Report No. : GEO Report No. 95
Report Title : The Lai Ping Road Landslide of 2 July 1997 (1999), 140 p. plus 2 drgs.
Author : H.W. Sun & S.D.G. Campbell
On 2 July 1997, a landslide occurred at a roadside cut slope (No. 7NE-C/C95) at Lai Ping Road, Kau To Shan, Sha Tin. The incident comprised several discrete failures along a 135m-long section of the cut slope and completely blocked Lai Ping Road. During the initial investigation of the landslide incident, a major scarp complex was found in the densely-vegetated natural terrain, some 30 to 50 m above the crest of the failed cut slope. Evidence of fresh ground displacement was observed, with estimated total vertical and horizontal displacements of the order of several metres. This feature defines the possible limit of a very large-scale landslide, the total volume of which is estimated to be about 100 000 m3.
Following the landslide in July 1997, the Geotechnical Engineering Office (GEO) carried out a comprehensive investigation to study the mechanism and causes of the failure. The study has established a history of instability of the slope, and has documented absolute movements of up to several metres at the ground surface. The likely phasing and magnitude of the movements were established by means of topographic surveys, conventional and digital photogrammetry analyses of terrain models constructed from aerial photographs, detailed field mapping of the main and minor scarps, ground investigation and dendrochronology.
The study has included detailed rainfall analyses, incorporating confidence limit assessments, to assess the return periods of the July 1997 rainstorm based on statistical extrapolation of past rainfall records. The assessed return periods were found to vary considerably, depending on the reference raingauge adopted. The uncertainties are substantial, with the assessed return periods falling between 40 years and 1 000 years.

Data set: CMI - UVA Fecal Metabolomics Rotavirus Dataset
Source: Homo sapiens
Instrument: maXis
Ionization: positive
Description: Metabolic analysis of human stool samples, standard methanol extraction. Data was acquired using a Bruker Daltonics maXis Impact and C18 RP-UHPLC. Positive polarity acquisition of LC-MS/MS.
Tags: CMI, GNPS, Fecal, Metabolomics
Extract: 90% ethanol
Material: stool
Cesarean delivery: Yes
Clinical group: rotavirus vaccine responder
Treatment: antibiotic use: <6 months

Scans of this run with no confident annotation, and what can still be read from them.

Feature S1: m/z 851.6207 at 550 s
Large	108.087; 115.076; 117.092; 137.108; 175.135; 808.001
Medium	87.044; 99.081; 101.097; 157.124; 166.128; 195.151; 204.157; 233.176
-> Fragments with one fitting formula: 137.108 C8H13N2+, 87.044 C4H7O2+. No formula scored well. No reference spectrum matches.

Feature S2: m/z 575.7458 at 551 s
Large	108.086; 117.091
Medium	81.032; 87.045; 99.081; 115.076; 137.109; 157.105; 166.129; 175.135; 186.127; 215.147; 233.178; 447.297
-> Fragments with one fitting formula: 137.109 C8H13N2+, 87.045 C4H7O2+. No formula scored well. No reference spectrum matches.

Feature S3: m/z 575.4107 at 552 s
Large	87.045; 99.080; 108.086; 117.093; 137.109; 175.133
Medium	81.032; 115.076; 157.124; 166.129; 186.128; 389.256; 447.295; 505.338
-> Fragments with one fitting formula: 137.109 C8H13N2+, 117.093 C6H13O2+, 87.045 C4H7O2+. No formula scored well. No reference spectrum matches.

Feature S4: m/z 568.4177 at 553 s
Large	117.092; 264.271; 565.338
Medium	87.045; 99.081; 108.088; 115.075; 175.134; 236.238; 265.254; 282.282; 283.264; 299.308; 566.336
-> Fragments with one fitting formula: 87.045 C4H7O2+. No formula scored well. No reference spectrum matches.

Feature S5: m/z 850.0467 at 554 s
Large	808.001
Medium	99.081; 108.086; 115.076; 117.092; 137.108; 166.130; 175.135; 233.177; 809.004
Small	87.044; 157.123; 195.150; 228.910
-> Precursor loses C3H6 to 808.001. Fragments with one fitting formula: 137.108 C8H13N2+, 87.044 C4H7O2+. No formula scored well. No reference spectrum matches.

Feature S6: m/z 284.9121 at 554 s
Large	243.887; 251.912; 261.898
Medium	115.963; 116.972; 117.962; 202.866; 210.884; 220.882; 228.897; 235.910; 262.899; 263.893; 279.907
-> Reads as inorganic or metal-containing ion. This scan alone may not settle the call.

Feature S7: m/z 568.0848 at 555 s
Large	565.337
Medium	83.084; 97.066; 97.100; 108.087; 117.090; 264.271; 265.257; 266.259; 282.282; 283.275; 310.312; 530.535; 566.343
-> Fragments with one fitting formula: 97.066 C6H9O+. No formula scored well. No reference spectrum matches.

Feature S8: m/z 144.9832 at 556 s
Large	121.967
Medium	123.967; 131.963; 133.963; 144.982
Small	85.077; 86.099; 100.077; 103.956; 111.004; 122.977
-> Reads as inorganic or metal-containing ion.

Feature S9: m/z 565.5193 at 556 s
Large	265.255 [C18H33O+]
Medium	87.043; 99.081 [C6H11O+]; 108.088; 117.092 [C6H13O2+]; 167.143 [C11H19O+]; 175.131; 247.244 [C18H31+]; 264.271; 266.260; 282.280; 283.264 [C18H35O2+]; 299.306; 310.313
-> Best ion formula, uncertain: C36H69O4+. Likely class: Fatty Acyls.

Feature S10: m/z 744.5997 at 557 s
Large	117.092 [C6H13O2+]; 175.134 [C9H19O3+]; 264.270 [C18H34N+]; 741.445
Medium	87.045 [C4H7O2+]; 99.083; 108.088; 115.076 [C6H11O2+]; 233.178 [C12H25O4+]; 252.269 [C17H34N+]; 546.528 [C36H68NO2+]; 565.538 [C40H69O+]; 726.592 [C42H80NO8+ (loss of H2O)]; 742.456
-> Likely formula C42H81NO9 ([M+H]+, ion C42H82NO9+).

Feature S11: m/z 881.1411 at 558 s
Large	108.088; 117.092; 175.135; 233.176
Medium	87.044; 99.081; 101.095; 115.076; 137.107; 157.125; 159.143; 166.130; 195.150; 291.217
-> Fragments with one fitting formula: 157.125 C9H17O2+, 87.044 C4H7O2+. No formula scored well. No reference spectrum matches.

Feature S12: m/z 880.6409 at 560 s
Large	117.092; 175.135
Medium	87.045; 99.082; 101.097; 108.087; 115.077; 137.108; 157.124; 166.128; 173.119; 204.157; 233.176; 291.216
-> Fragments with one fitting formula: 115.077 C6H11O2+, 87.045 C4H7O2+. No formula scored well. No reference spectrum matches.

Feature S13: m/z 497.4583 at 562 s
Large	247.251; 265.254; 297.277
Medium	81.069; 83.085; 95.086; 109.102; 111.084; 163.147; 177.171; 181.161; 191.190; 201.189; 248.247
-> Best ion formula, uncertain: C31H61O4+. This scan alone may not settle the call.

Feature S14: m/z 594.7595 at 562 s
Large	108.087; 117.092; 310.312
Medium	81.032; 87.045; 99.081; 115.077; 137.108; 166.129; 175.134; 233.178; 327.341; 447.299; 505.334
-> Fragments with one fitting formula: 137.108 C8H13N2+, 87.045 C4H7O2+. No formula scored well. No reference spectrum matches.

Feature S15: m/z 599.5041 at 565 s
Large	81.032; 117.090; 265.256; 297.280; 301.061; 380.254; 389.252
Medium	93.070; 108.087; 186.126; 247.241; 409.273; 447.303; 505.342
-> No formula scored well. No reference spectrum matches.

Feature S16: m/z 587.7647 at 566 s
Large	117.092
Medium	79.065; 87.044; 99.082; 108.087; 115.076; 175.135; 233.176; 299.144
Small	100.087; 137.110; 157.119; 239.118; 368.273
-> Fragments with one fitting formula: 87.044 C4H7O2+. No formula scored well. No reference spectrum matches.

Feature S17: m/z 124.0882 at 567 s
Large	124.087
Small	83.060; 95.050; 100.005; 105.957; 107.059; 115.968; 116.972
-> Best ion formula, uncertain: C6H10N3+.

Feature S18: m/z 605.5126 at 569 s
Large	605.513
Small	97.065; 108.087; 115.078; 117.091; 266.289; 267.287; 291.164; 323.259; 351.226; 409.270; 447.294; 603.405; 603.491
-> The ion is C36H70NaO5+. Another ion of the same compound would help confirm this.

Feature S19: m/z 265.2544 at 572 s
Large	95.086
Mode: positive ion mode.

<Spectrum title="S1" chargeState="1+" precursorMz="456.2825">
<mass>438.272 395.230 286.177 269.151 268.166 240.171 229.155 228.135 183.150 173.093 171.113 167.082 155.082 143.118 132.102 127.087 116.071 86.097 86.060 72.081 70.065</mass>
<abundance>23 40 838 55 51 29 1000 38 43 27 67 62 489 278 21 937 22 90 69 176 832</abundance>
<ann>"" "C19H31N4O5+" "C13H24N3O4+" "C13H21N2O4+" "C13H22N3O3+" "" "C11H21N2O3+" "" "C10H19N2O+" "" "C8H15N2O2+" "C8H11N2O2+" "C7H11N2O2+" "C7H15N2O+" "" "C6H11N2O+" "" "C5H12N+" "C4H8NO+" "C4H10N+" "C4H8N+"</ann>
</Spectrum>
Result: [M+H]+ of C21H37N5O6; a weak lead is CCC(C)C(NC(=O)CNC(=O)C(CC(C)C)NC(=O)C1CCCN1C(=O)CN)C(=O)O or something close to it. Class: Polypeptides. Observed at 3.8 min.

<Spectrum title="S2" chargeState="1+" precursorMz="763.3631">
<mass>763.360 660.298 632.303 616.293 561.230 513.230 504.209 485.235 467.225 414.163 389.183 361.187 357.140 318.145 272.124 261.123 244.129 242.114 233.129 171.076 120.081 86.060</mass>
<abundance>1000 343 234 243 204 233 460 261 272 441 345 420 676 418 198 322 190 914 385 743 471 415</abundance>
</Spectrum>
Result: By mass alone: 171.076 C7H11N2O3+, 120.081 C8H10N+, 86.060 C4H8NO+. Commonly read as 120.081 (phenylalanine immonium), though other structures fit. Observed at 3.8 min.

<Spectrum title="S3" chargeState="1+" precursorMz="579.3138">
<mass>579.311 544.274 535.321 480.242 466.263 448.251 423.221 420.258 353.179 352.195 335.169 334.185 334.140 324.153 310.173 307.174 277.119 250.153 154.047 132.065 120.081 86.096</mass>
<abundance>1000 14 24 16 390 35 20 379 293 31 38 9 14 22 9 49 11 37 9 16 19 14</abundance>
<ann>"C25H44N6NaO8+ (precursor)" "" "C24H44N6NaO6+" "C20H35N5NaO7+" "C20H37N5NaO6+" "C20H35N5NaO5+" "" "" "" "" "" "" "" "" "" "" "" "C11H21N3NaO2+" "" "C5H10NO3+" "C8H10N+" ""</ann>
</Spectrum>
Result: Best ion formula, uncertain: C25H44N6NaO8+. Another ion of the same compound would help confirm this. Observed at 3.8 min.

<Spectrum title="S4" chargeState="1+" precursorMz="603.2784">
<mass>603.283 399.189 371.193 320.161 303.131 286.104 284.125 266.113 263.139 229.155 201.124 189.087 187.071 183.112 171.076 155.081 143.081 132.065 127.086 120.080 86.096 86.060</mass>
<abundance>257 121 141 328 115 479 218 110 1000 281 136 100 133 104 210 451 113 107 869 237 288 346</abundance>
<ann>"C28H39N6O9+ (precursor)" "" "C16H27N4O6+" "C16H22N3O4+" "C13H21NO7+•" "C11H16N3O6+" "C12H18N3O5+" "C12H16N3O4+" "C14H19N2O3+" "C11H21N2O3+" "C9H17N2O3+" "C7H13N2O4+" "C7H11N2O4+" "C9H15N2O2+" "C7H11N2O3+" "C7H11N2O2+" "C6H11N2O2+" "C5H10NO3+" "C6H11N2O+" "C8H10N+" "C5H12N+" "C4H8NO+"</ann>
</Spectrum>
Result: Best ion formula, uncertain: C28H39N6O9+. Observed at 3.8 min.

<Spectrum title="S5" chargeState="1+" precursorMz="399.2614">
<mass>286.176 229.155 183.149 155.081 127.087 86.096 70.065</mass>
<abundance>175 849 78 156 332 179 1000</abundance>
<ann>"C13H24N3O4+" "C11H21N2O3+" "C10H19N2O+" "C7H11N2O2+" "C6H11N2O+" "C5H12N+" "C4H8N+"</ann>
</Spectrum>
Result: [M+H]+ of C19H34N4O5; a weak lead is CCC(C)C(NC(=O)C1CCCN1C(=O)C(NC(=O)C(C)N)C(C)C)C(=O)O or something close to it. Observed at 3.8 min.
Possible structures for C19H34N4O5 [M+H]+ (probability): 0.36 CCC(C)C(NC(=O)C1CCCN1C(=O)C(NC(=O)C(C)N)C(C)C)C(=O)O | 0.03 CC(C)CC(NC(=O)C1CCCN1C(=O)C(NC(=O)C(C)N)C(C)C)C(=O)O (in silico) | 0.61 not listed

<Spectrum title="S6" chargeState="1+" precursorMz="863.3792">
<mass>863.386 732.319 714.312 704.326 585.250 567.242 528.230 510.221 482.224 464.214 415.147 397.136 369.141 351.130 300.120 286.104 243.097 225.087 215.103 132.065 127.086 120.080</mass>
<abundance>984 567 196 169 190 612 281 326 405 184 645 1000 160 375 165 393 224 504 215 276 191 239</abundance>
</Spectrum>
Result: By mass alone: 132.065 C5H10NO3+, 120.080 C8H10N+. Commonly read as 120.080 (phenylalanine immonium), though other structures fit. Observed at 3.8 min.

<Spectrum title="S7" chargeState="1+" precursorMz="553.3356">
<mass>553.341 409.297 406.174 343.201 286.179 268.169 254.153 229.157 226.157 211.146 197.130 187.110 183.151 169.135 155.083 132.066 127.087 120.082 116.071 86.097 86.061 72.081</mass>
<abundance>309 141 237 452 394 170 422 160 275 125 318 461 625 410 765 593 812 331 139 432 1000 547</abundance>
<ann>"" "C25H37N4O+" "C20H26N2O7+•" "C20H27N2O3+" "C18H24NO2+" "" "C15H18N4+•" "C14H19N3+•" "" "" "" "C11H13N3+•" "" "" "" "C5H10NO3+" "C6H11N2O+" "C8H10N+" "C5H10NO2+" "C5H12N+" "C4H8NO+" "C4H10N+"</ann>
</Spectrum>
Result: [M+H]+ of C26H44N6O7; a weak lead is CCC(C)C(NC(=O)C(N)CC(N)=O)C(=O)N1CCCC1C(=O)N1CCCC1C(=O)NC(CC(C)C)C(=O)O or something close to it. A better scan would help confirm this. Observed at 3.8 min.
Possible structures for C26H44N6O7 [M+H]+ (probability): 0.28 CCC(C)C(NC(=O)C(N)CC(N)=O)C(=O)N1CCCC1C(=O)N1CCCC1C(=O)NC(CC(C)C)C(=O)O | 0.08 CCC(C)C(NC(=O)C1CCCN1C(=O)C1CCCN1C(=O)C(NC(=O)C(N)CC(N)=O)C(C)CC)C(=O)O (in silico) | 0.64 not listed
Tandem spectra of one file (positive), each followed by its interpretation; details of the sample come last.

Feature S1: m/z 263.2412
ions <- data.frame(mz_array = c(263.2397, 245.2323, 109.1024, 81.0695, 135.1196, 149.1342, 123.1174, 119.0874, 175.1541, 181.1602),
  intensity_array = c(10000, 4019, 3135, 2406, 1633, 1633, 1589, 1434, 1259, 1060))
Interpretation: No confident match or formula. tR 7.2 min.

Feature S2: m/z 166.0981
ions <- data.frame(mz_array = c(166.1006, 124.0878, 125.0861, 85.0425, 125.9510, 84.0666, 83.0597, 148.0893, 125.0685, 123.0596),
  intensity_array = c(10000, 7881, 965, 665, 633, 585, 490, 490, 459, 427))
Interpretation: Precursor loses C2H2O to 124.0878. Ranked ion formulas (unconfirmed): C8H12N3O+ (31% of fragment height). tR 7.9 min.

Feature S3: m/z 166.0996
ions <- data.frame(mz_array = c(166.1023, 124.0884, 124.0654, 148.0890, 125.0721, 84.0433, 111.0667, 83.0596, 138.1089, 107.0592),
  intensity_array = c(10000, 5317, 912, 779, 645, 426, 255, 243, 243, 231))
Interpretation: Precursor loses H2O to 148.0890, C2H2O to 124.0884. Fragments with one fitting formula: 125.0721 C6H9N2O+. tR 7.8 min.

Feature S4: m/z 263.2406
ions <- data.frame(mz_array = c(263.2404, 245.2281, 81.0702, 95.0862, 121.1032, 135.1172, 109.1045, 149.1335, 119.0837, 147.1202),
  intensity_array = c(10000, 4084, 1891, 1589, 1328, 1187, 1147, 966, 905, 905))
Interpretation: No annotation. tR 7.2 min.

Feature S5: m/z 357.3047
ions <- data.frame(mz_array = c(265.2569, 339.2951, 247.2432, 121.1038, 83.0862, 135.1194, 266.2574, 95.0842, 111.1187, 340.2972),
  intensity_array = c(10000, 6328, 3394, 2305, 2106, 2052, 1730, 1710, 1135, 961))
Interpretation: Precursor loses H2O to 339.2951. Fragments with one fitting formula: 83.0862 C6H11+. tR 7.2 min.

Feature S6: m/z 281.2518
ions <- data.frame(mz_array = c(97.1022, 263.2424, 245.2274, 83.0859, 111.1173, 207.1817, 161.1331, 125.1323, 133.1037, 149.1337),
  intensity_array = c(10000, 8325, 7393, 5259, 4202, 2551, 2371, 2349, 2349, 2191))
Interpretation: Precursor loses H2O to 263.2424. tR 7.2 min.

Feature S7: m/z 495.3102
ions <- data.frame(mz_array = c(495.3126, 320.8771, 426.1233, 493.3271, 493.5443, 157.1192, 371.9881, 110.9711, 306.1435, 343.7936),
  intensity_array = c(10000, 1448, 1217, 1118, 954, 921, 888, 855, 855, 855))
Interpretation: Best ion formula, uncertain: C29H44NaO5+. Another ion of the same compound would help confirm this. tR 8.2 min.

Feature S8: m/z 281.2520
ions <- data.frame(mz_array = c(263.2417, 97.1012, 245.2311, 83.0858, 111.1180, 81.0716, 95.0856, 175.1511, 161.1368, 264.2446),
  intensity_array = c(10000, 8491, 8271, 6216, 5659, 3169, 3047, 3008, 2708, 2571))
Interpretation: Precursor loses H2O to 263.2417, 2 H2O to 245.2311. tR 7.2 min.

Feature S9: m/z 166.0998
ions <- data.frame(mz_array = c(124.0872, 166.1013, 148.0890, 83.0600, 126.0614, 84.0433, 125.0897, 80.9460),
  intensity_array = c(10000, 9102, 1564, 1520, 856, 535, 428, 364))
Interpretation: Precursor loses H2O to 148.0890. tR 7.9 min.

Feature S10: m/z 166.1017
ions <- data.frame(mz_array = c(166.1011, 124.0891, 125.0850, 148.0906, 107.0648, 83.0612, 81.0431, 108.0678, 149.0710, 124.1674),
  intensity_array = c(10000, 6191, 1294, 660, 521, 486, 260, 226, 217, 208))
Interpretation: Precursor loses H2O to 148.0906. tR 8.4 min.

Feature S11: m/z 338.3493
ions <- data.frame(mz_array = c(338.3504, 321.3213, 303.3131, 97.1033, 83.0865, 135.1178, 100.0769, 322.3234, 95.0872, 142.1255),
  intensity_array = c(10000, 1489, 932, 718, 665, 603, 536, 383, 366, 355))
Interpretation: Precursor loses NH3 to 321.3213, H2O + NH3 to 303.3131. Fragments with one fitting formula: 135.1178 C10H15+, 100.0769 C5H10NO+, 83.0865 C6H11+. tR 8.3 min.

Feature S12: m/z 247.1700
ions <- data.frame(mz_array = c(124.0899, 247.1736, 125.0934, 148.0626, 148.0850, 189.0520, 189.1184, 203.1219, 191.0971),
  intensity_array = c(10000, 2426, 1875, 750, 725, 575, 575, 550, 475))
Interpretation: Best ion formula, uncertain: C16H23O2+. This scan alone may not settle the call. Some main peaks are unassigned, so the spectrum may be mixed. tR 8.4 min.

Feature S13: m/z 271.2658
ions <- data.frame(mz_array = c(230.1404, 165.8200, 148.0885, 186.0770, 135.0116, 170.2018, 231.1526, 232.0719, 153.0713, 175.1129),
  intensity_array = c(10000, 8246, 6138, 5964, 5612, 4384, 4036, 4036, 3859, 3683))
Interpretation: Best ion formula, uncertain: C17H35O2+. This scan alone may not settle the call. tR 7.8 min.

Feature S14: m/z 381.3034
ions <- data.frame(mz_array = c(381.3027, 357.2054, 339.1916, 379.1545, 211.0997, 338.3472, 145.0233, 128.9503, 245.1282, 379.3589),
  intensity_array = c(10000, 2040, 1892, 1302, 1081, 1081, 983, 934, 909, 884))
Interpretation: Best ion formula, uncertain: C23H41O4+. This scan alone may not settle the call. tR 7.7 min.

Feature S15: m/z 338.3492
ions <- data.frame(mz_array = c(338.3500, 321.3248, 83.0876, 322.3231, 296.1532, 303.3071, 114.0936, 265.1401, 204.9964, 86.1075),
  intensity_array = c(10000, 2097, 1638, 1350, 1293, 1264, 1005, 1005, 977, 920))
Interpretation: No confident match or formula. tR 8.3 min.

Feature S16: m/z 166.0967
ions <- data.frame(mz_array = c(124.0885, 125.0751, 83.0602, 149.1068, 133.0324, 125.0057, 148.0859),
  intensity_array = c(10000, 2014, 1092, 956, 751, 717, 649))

The first reported major failure of the slope was probably triggered in June 1978 by a moderate rainstorm shortly after the cut slope was completed. Subsequently, the landslide retrogressed into the natural terrain upslope, resulting in stress relief and the development of tension cracks and scarps. These features, and natural soil pipes found in the western part of the landslide site, would have led to enhanced infiltration and subsurface groundwater flow. In the1997 failure, there is evidence both of renewed shallow failures at the face of the cut slope, as a consequence of infiltration, and retrogression of the large-scale landslide, triggered by a significant rise of groundwater level following the rainstorm on 2 July 1997.
The most probable failure mechanism for the large-scale landslide involves shearing close to the base of saprolite, coupled with a deep-seated zone of internal deformation resulting from localised shearing along discrete joints, as well as shearing through intact materials. The main cause of this instability is likely to have been the formation of the major cut slope in the steep natural terrain in 1978 which increased shear stresses in the weak and deeply weathered rock mass. An additional contributory factor is likely to have been stress relief in the ground mass generated by the initial and subsequent failures. The principal trigger of the landslide movements in different periods is likely to have been the build-up of pore water pressures due to elevation of the main groundwater table in a complex hydrogeological regime, following heavy rainfall.
The ground investigation, which included a number of deep drillholes, has provided no evidence of shear surfaces within the rock below the saprolite that could be related to landsliding.